Jordan Peterson sees the decision to deny him a Cambridge University fellowship as a violation of his fundamental rights. He believes that ‘free speech’ should entitle him to a post in the Divinity Faculty, even though he has no formal education in theology and has not published any scholarly work on religion.
Recent articles on Peterson’s spat with Cambridge suggest that the institution invited him to take up a formal fellowship before discourteously rescinding the offer via Twitter. This is not true. In fact, Peterson approached his personal contact in the department to ask for a visiting post. This post – which involved delivering a lecture series on Genesis – was not an established position, it may not have entailed official membership of the faculty, and it is unclear whether Peterson would have even been paid for it, as Cambridge academic Priyamvada Gopal has pointed out. The psychology professor did not learn of the decision to revoke the offer over social media; he says he was informed by a ‘colleague and friend’ (perhaps the same one who invited him?), before finding out more details on Twitter. From what we know of the affair, then, Peterson requested a professional favour from a friend of his. The friend said yes, but this decision was subsequently blocked by members of the faculty with greater academic integrity. At which point this development was conveyed to Peterson in the exact same manner as the initial invitation: through his network of personal connections.
Neither the Divinity Faculty nor Peterson come off well here. The former almost established an academic link (albeit a tenuous one) with a man who has no credentials in their discipline. At least one Cambridge scholar let cronyism – and perhaps a misplaced respect for Peterson’s YouTube following – outweigh the objective criteria which must be employed in any hiring process. Meanwhile, Peterson himself has such an inflated opinion of his own work that he will deride anyone who questions his place at the world’s leading research institution. His histrionic blog post describes those who oppose his fellowship as a ‘devious’, ‘narcissistic’, ‘ill-informed, ignorant and ideologically-addled mob’ full of ‘cowards and mountebanks’ with ‘propaganda-addled souls’ who pedal ‘ideological-puppet-babble’ informed by ‘desperate and pathological nihilism’. Is this the language one would expect from an Oxbridge-standard academic? Or is it the discourse of a self-pitying pseudoscientist whose under-researched polemics have won him social media stardom?
It is not a question of whether the rescindment was motivated by Peterson’s unserious scholarship or by his ‘controversial’ statements about race and gender, for these tenets of his work are inextricable. Peterson is not an important academic who debates cultural issues on the side; he is a breathtakingly poor academic whose biased and myopic research methods sustain his prejudicial views. Numerous critics have observed his persistent failure to use citations, his inability to distinguish between vastly different intellectual traditions, his lack of engagement with relevant peer-reviewed work and his neglect of vital historical context (especially in his surveys of religion). The conclusion one draws from reading Peterson is that he simply hasn’t read very much, which is what allows him to expound his weird ideas: that human societies should be modelled on lobster societies; that there is an inherent cognitive distinction between Jews and gentiles; that the universe is animated by a struggle between ‘masculine order’ and ‘feminine chaos’, and so on.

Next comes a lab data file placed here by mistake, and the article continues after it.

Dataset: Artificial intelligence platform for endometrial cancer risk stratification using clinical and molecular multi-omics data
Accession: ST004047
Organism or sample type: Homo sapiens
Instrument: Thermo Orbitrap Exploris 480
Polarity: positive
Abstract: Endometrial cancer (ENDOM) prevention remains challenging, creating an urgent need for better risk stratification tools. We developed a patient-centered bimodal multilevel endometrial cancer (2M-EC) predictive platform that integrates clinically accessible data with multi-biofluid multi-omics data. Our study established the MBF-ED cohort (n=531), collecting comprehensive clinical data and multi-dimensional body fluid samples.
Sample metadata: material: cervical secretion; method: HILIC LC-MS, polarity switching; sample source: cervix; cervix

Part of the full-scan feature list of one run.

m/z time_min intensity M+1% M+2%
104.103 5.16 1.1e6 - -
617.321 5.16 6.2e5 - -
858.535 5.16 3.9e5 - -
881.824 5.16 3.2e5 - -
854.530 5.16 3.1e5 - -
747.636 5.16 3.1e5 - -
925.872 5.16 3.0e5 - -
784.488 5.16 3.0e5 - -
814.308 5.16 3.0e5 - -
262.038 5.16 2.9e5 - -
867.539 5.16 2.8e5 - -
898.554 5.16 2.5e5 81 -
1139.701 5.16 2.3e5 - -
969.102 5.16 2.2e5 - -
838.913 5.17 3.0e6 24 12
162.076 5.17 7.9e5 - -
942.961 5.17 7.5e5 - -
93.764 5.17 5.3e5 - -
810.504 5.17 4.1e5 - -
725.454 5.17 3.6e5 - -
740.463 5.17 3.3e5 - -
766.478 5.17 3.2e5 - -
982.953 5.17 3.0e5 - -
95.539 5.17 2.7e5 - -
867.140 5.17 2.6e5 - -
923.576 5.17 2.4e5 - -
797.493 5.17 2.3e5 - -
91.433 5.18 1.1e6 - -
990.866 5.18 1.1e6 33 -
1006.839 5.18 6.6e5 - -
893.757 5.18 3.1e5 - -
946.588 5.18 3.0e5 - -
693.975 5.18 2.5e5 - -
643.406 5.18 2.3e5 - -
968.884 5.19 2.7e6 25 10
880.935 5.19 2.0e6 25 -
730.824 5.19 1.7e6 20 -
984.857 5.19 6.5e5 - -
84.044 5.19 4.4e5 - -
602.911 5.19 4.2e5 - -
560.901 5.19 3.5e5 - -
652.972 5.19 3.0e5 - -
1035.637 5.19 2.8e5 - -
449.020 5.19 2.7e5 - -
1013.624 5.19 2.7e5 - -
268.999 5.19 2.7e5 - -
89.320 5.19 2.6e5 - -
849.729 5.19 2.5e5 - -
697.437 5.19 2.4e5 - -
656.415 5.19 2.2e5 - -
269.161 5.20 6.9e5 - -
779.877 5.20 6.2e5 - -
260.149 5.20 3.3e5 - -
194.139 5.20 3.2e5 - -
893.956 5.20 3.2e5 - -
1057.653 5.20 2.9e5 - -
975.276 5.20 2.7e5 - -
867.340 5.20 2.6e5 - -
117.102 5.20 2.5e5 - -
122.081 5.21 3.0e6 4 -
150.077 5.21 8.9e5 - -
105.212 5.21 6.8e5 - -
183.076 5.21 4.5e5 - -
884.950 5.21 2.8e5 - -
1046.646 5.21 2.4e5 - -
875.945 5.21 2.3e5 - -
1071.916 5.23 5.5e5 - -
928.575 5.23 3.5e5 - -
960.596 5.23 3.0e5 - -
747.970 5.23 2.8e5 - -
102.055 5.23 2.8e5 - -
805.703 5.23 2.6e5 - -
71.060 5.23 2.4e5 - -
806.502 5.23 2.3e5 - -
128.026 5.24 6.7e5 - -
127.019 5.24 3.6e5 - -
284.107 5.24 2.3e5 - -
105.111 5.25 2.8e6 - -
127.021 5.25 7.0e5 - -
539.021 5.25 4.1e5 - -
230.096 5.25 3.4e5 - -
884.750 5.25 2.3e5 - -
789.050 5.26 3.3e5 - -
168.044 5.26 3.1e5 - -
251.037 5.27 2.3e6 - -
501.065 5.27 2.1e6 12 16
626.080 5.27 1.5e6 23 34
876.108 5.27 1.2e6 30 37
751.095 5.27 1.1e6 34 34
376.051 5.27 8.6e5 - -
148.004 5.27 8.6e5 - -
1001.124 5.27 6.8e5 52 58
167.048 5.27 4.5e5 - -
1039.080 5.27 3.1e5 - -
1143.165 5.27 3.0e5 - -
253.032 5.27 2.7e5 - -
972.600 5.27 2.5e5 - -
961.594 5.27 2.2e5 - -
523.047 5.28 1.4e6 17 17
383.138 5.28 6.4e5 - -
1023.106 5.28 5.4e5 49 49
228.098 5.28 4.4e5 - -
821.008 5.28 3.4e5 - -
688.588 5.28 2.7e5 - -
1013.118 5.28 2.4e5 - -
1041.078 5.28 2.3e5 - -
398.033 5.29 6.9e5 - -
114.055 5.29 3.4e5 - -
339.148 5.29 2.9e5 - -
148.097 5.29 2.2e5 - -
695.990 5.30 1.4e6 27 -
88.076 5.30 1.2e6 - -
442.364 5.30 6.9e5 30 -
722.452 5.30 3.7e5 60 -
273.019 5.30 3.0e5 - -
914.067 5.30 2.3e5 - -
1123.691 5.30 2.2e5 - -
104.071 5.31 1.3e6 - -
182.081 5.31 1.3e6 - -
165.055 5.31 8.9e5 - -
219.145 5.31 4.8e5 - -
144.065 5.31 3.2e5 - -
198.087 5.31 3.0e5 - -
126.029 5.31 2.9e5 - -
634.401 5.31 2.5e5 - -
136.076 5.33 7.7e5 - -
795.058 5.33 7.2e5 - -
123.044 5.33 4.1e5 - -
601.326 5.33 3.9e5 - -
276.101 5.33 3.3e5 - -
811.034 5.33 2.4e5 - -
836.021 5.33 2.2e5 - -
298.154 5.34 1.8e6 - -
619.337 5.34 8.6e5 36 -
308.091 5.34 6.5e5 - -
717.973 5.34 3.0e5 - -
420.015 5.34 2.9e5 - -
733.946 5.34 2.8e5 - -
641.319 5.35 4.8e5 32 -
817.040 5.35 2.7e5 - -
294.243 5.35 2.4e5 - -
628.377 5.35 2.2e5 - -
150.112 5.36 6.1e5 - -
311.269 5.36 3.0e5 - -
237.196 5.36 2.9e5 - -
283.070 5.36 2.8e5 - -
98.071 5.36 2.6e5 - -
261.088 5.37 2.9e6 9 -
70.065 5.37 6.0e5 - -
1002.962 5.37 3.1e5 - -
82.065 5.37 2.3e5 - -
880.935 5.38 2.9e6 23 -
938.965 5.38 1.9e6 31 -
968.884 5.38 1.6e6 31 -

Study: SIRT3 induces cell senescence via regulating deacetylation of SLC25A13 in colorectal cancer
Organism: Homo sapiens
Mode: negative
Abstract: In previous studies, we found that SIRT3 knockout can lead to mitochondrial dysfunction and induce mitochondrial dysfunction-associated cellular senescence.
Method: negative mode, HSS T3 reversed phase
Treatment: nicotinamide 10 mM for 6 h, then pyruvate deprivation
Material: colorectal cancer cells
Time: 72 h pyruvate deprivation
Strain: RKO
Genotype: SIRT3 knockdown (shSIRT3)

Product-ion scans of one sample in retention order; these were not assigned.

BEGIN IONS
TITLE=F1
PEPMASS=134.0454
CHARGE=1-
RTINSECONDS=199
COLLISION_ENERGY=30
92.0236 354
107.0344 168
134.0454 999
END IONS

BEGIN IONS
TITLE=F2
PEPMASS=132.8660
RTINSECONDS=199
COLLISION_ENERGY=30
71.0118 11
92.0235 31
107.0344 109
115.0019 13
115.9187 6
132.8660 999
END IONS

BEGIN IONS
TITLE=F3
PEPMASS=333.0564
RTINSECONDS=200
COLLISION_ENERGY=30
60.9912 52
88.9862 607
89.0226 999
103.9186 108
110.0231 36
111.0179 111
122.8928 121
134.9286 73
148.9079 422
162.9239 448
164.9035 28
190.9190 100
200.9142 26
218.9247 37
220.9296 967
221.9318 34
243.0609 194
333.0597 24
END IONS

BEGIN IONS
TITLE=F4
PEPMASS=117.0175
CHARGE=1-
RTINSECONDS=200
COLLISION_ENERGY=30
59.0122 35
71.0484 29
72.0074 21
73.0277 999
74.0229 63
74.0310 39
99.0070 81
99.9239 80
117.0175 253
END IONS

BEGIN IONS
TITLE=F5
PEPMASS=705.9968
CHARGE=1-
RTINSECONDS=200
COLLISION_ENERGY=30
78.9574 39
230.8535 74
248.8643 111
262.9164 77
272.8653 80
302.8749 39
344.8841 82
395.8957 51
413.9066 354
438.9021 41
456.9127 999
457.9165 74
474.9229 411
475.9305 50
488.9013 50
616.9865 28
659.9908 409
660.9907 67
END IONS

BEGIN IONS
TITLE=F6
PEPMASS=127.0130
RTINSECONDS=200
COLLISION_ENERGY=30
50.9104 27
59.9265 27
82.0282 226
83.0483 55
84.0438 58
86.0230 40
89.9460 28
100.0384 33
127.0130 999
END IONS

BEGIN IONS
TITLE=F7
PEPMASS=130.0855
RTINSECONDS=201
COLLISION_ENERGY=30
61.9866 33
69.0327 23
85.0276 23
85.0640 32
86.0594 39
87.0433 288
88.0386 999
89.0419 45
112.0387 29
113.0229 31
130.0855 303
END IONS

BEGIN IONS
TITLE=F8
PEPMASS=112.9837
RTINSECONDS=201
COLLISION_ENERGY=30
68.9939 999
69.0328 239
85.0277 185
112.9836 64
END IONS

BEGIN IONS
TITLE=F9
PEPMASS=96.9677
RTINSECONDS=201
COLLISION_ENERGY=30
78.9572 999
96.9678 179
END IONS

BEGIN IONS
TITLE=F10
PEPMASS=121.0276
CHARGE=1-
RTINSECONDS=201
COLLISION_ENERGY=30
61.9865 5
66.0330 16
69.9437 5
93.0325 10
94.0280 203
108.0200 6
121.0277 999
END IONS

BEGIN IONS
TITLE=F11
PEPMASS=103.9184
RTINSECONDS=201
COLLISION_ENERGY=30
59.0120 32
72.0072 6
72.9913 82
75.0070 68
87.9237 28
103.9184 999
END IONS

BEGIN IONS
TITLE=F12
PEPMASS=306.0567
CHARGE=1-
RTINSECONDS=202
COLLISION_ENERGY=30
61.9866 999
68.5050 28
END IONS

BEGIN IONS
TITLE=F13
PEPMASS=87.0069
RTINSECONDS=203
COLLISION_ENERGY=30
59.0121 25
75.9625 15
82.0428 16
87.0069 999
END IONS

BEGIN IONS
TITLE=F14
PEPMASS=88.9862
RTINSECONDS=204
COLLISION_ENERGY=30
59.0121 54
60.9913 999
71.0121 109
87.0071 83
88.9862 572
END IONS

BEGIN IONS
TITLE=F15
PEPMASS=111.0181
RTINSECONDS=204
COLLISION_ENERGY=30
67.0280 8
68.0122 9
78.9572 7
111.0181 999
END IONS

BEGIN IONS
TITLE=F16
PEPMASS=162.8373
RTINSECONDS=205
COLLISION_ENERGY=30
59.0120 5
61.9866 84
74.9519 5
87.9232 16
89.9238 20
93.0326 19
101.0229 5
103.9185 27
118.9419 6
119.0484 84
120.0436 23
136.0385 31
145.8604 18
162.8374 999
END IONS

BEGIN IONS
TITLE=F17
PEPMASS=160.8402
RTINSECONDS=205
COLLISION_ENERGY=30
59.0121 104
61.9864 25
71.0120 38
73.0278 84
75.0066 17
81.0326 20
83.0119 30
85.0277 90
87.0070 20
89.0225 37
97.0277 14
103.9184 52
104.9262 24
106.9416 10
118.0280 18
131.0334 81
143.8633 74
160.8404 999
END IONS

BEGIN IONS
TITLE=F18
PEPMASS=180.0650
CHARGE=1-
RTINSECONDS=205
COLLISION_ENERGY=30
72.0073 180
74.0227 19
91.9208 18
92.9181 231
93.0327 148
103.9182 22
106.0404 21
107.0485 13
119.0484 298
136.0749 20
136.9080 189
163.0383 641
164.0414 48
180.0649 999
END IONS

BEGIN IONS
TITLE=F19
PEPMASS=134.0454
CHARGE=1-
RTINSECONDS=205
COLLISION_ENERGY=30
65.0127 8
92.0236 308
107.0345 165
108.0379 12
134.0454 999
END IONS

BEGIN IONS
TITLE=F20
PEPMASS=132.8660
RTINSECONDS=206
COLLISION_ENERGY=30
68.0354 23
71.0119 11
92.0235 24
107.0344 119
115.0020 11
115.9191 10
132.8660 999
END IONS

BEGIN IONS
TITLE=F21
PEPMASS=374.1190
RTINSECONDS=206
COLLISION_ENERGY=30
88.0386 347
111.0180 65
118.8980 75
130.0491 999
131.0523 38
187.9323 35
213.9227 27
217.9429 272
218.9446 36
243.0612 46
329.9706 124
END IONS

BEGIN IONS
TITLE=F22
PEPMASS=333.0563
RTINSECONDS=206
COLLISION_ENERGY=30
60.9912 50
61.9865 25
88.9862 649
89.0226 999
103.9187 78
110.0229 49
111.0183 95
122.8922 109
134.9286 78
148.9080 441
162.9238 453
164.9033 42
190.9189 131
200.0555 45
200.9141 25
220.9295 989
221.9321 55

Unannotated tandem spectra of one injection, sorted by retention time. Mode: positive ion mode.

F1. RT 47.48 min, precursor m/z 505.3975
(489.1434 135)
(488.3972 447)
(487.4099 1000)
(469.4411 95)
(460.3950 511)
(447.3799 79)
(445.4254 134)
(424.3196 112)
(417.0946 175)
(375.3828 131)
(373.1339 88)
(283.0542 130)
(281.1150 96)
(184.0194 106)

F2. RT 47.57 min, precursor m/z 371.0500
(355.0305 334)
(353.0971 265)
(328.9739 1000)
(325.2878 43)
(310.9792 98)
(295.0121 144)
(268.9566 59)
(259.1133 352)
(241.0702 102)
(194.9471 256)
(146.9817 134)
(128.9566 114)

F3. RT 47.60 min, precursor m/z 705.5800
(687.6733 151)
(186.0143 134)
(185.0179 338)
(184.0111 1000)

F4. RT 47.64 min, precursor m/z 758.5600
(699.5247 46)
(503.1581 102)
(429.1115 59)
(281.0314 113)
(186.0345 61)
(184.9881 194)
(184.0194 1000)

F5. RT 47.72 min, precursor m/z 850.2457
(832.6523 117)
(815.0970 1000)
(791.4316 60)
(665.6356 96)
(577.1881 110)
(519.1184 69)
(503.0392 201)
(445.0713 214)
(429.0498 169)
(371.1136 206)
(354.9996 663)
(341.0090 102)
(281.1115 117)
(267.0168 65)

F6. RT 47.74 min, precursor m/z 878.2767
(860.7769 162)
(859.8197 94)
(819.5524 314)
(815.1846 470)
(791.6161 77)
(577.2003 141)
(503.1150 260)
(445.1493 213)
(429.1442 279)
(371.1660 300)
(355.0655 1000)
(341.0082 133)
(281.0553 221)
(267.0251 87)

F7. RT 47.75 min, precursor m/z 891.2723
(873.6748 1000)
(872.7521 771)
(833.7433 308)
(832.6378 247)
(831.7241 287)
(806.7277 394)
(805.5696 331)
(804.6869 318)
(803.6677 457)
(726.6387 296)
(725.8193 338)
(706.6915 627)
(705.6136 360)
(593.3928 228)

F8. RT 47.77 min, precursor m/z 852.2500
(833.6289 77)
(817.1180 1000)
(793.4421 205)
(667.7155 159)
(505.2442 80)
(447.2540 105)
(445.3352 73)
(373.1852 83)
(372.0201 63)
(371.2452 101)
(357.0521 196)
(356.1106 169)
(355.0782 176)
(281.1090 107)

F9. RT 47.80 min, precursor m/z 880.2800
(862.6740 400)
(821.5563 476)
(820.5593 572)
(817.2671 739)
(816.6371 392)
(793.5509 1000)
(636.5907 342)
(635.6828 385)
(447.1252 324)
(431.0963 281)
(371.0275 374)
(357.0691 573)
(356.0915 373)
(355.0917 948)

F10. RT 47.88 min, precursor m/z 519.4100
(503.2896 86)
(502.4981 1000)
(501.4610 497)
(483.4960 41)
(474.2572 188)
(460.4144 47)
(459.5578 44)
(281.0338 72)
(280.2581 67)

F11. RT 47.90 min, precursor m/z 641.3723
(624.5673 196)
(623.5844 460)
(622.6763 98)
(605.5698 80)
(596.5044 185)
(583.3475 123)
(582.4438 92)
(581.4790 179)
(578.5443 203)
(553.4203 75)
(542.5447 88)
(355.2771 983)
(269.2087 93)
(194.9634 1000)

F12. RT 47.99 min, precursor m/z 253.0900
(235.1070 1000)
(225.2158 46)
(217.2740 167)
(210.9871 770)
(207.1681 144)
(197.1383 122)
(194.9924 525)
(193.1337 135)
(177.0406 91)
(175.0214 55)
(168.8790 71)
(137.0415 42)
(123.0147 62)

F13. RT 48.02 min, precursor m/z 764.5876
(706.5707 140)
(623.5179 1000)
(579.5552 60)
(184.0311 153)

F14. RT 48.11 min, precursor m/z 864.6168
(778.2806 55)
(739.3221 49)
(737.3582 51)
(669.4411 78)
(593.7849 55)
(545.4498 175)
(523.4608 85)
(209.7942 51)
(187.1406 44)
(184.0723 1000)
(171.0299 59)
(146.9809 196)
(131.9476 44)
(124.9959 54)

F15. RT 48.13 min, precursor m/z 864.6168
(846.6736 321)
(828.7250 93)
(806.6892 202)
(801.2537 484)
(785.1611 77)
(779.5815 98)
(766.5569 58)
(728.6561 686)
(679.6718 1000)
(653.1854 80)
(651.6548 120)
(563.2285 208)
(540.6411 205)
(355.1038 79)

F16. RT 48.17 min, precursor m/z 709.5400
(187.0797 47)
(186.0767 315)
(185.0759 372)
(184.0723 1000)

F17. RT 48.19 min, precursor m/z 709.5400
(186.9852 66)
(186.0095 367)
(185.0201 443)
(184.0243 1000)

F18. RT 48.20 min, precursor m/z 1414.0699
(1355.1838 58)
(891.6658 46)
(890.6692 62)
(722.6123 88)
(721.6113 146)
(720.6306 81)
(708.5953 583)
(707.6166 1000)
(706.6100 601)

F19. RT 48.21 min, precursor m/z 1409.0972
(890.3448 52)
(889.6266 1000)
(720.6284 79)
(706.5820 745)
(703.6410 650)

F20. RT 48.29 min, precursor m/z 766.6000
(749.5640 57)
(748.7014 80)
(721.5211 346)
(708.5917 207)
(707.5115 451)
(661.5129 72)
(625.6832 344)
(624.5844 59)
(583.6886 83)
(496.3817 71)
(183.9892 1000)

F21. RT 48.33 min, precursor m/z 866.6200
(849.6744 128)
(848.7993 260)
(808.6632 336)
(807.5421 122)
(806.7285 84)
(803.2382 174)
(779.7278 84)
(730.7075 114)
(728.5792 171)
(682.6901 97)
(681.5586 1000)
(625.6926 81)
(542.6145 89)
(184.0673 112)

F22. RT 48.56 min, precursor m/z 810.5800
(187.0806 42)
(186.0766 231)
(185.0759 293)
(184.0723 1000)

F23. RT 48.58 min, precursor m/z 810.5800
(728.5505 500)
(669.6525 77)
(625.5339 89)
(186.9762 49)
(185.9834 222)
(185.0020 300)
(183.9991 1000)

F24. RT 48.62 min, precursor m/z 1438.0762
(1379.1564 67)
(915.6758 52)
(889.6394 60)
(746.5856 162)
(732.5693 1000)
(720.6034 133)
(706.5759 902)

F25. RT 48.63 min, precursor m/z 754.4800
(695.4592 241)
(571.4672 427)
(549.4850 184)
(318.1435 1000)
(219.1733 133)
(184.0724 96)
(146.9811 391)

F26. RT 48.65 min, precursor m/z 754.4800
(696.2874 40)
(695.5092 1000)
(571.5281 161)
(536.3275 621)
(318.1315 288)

Yet the greatest irony of the Peterson scandal is that free speech on campus is under threat. There are some self-victimising snowflakes who attempt to silence opponents and shut down debate. And one of them is Peterson himself. The academic has launched multiple lawsuits against those who dare to disagree with him. In August 2018 he filed a $1.75 million claim against Wilfrid Laurier University because its professors criticised his work during a private staff meeting. When the University issued a statement accusing Peterson of ‘unduly limiting expression’, he hit them with another claim for $3.25 million, warning that “careless university professors and administrators…[need] to be much more circumspect in their actions and their words”. Peterson has also threatened to sue Wendy Lynne Lee for criticising his work on Twitter, citing her influence as a university professor as the reason for this step. “Please immediately retract all of your defamatory statements, have them immediately removed from the internet, and issue an apology in the same forum to Mr Peterson”, his lawyer wrote to Lee in June last year. Alongside these intimidatory tactics, Peterson has spoken repeatedly of his wish to close down entire university departments with whom he disagrees. In Peterson’s view, faculties that examine gender politics, ethnic or racial studies ‘have to go, and the faster the better’.
So Peterson should be able to exploit his personal connections, stand at a Cambridge lectern and propound his views without any academic qualifications. But those who challenge these views deserve to be hounded by lawyers, extorted for millions and stripped of their job titles. This is indeed an attack on free speech, and Peterson is the petulant aggressor.